FLAGSTAFF, Ariz. - A Coconino County employee with a criminal past was presented with the 'Ban the Box' resolution Monday at the Justice Summit in honor of her exemplary success after getting a second chance.
Robin Hebert called the process of completing a job application that asked about a criminal record, “terrifying.” That fear kept Hebert’s life on lockdown as the drugs and crime in her past ate away at her.
“Even though I was qualified to work in offices and jobs of that nature, I didn’t feel comfortable even trying to go get them because of having to check the box,” Hebert said.
Marking the “yes” box on that question told anyone looking at Hebert’s application she didn’t have a clean record.
Monday was a new day for Hebert as the county's Board of Supervisors Chairwoman Liz Archuleta presented her with the resolution.
“She came in and showed us that giving people with a past a second chance can benefit everyone,” Archuleta said.
Archuleta told dozens from around the state at the Justice Summit there may be others out there, scared to take a chance on themselves and missing the tools they needed to succeed.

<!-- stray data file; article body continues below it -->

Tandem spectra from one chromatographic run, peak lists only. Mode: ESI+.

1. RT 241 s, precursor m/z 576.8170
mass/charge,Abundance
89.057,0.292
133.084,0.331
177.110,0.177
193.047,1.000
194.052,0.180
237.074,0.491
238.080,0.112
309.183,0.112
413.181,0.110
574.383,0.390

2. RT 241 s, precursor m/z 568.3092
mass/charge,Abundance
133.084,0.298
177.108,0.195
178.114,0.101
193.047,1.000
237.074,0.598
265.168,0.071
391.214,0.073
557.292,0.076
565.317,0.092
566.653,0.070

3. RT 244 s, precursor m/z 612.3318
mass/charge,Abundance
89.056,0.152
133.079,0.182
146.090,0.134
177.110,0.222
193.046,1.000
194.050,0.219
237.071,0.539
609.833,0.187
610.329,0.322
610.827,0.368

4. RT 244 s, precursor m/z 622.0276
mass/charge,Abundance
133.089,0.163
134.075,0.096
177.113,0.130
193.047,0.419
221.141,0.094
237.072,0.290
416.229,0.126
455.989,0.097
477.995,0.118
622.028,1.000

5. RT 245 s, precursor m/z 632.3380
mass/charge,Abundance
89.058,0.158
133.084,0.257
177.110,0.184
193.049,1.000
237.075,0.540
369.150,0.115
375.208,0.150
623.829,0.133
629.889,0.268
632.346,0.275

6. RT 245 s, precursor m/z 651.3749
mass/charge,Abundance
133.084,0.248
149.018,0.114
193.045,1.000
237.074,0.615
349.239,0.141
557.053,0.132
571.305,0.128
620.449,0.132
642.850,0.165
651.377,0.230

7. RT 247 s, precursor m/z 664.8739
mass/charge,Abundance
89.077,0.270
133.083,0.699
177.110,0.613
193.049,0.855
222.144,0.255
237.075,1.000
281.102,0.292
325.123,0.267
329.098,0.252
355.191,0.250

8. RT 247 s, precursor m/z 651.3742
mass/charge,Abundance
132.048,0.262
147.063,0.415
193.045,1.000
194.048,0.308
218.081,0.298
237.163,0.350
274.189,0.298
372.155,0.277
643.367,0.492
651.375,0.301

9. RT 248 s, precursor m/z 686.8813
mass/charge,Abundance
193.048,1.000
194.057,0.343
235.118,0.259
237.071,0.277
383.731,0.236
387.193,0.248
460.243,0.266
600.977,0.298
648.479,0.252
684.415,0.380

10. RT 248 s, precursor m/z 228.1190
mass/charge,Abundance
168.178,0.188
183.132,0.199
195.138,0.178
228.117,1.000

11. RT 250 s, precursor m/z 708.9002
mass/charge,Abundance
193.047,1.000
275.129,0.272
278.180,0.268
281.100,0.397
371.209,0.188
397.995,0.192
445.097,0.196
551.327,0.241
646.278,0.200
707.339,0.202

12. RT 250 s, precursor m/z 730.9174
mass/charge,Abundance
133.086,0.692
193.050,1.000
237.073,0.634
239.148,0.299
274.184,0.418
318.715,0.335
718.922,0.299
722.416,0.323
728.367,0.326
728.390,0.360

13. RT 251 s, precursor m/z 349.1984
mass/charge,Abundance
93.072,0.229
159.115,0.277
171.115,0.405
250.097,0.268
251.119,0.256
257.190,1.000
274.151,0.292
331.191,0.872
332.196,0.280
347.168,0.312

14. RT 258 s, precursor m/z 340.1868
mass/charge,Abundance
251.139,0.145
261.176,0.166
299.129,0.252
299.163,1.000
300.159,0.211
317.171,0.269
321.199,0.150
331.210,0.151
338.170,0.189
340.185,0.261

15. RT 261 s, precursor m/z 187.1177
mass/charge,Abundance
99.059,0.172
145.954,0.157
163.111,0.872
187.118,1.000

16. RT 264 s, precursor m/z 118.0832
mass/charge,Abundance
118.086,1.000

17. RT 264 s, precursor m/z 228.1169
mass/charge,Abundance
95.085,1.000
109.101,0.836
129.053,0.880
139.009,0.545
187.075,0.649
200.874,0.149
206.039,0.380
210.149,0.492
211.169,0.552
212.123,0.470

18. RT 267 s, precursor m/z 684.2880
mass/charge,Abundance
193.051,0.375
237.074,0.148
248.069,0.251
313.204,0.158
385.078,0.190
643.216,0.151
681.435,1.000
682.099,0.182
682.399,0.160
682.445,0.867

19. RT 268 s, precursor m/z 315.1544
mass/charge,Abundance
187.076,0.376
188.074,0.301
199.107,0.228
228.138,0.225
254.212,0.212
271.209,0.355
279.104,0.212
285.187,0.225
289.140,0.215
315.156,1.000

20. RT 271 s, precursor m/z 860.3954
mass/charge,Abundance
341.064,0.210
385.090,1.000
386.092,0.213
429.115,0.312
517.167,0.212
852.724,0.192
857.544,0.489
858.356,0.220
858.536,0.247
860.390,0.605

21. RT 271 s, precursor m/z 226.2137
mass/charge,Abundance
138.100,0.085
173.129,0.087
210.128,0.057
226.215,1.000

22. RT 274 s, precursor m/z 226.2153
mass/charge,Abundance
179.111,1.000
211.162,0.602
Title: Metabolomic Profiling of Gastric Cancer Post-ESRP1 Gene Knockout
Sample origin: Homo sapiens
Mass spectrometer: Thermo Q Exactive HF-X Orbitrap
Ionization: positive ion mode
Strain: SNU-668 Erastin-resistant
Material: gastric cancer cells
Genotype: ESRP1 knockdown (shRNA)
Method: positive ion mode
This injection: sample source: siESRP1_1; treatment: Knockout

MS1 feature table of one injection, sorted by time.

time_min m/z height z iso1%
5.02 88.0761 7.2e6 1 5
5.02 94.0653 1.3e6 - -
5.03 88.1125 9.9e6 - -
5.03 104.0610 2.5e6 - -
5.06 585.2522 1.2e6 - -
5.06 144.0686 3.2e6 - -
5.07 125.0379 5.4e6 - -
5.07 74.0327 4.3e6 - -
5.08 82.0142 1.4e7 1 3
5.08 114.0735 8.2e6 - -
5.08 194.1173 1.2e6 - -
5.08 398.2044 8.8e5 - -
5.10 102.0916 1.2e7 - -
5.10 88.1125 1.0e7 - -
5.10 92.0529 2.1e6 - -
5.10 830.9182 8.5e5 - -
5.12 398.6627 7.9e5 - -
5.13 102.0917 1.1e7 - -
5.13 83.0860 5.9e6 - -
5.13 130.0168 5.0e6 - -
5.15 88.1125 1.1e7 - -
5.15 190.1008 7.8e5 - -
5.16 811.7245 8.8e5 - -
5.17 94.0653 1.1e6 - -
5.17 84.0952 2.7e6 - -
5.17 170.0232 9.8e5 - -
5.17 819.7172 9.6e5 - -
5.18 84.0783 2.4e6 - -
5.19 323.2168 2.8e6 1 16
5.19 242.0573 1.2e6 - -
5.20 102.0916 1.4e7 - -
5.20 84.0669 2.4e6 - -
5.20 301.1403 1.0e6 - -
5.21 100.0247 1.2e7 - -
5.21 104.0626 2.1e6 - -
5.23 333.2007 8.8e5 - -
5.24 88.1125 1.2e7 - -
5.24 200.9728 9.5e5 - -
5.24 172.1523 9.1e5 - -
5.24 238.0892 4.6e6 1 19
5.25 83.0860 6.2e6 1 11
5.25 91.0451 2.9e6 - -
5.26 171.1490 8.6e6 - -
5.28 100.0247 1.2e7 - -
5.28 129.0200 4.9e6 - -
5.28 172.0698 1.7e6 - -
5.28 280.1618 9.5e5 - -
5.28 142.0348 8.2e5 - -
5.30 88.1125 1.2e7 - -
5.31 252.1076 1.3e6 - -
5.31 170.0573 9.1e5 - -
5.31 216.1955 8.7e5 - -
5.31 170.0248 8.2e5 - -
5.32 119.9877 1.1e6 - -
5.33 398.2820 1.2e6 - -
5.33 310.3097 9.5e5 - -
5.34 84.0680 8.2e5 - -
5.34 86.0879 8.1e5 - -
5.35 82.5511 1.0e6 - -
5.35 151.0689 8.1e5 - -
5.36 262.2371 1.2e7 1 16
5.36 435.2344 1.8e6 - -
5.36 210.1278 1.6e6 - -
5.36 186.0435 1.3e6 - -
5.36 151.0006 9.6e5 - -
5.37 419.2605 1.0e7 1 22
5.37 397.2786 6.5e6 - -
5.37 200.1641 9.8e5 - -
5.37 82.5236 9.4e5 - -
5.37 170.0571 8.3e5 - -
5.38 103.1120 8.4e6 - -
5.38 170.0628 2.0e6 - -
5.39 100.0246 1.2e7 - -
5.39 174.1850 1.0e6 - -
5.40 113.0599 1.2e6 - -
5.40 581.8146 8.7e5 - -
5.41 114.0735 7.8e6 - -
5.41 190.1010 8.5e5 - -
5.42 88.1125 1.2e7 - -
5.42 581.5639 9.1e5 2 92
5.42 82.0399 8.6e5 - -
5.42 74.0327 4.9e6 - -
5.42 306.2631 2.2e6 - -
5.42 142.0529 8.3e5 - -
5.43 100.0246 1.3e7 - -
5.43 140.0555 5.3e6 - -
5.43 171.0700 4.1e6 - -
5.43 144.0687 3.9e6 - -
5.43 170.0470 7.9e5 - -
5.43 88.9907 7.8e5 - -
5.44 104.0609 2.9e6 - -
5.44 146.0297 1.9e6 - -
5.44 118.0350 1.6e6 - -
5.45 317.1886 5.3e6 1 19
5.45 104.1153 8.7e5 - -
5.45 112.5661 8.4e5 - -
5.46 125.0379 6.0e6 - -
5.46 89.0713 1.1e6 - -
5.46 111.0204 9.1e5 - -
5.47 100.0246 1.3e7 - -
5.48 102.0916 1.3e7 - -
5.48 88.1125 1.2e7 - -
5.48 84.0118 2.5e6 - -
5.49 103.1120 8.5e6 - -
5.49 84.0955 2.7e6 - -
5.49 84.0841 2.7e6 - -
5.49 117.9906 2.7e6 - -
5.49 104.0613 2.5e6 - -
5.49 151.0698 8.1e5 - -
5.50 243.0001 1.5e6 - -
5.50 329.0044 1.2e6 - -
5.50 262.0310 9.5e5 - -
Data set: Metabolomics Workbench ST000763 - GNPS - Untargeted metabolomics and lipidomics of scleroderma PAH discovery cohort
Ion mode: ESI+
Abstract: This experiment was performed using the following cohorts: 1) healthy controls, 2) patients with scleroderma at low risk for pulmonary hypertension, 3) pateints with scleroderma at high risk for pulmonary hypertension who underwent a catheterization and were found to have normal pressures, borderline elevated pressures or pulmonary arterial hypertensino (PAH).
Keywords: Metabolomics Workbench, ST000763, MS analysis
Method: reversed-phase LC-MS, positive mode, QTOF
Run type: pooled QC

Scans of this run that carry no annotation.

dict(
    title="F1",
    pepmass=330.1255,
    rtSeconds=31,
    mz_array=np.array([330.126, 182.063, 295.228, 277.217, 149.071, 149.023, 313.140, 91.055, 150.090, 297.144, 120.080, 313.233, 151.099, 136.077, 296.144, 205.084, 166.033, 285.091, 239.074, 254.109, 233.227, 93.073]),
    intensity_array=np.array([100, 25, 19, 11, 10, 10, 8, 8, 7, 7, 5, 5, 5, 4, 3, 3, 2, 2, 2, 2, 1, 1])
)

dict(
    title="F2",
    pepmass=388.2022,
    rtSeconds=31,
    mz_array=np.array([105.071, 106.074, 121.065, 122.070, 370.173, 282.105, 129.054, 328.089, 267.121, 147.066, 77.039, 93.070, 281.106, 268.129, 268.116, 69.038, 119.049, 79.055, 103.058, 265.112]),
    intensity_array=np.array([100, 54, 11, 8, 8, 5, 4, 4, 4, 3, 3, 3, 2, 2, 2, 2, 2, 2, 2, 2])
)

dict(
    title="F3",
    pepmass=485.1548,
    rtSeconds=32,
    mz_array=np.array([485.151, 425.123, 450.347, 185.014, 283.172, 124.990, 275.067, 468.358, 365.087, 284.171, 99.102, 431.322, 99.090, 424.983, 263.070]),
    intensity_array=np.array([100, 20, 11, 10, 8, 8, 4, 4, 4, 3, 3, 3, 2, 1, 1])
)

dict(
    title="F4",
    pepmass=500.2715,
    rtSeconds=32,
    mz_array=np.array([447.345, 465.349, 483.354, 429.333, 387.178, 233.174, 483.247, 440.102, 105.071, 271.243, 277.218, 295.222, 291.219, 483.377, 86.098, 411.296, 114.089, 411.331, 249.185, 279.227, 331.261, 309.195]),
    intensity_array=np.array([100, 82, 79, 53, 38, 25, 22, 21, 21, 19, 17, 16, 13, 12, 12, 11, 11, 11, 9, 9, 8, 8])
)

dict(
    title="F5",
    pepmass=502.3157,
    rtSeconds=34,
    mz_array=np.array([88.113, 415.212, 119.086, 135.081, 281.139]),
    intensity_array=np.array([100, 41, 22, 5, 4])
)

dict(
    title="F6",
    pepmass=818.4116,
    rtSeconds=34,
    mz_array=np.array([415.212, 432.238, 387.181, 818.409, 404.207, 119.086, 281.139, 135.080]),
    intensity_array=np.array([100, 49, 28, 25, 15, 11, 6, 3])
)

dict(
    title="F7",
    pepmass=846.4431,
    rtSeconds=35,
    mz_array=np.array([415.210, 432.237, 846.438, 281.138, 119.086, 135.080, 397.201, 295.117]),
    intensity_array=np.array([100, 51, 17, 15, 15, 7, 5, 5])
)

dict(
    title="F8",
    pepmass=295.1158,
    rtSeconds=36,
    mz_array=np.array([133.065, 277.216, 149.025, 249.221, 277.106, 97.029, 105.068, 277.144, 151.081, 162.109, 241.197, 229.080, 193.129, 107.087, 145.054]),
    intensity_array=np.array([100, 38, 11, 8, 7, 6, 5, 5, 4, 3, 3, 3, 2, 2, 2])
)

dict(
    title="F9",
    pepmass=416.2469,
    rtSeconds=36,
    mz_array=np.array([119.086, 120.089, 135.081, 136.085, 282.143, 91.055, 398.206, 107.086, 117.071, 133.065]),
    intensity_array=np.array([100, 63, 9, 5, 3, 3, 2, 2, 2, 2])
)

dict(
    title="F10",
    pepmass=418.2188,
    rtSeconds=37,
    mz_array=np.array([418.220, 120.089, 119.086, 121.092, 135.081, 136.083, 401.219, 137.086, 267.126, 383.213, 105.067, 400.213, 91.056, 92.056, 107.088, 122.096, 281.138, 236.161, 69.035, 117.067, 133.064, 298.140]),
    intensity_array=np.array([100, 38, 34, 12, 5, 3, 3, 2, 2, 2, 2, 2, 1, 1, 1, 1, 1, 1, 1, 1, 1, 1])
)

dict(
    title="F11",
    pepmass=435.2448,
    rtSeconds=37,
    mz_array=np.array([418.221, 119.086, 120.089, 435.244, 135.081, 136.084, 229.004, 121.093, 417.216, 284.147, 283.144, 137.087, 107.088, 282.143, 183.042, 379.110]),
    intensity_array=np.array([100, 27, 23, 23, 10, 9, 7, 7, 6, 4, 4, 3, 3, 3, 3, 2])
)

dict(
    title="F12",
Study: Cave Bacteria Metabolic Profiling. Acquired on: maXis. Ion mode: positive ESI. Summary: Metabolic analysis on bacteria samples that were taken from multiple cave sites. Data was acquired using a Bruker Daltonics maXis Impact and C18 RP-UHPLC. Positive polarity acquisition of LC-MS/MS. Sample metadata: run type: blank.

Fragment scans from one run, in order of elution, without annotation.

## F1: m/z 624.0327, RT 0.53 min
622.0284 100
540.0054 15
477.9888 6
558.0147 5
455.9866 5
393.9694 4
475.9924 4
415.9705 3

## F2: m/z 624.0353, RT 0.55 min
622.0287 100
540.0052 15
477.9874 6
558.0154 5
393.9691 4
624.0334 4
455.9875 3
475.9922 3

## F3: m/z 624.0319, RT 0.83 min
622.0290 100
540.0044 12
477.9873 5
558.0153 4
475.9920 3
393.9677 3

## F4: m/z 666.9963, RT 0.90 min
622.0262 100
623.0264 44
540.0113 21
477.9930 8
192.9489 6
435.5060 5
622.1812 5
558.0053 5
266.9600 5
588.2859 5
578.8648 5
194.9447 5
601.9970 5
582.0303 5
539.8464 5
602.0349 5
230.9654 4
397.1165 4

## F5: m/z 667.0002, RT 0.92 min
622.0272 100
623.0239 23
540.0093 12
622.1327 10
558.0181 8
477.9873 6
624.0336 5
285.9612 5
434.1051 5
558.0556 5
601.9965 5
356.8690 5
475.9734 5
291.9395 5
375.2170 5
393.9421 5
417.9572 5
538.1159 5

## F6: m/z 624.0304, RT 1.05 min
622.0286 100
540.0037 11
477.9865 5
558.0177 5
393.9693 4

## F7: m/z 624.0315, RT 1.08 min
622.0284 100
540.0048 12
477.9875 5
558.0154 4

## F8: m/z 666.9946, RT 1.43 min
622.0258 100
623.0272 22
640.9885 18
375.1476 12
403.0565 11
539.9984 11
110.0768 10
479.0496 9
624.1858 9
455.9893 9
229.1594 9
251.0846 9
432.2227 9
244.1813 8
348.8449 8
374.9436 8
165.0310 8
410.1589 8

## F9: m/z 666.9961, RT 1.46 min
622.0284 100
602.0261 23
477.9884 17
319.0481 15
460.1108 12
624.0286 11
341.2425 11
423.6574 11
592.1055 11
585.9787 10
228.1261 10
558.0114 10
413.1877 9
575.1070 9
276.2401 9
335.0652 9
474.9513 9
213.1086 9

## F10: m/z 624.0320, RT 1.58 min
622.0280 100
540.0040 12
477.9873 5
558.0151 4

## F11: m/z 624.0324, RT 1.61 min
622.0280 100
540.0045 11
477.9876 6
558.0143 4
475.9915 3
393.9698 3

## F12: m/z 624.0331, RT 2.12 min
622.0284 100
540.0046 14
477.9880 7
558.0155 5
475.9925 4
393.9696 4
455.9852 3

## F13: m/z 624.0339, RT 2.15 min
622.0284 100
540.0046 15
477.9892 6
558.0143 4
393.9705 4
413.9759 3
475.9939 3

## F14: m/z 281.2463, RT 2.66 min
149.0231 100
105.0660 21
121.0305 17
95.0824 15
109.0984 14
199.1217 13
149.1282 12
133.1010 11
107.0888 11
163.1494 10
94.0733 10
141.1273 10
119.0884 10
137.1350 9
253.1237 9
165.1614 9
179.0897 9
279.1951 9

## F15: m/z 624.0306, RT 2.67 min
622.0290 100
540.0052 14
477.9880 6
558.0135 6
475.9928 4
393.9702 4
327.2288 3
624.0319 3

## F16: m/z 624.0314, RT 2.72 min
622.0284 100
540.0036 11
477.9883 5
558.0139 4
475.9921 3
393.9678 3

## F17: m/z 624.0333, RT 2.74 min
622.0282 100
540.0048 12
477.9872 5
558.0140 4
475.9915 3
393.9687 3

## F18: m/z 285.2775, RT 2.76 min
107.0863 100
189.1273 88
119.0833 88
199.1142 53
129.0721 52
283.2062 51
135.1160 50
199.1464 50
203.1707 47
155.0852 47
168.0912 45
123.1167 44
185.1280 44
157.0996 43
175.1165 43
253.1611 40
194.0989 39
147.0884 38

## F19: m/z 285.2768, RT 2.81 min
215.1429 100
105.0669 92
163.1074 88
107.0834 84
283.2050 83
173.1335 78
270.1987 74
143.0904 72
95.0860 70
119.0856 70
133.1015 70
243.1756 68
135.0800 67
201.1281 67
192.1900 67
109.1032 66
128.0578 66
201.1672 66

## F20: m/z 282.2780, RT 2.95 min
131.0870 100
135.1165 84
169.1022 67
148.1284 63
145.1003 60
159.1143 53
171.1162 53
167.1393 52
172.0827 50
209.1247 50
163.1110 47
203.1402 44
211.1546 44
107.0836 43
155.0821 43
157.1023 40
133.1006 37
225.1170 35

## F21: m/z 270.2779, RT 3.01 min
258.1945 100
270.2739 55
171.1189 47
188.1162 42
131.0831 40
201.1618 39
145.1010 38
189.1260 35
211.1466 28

“The most fundamental thing they need to have is housing and a job,” Archuleta said.
On May 10, Coconino County joined 150 other communities across the United States, including Tucson, in not requiring job-seekers to disclose a criminal past on their initial applications; however, some positions would still require background checks down the line.
“We hope we’ll be an example to other sectors of government -- the business sector, nonprofit sector,” Archuleta said.
Hebert said her probation officers pushed her to apply regardless of the box, but with nothing left to check, she said it was a new day for others like her to start again.
“Recovery is possible … we have opportunities today,” Hebert said.
Archuleta said the county's HR department is putting together a list of jobs that don't require background checks and would get the word out about those positions to prospective applicants.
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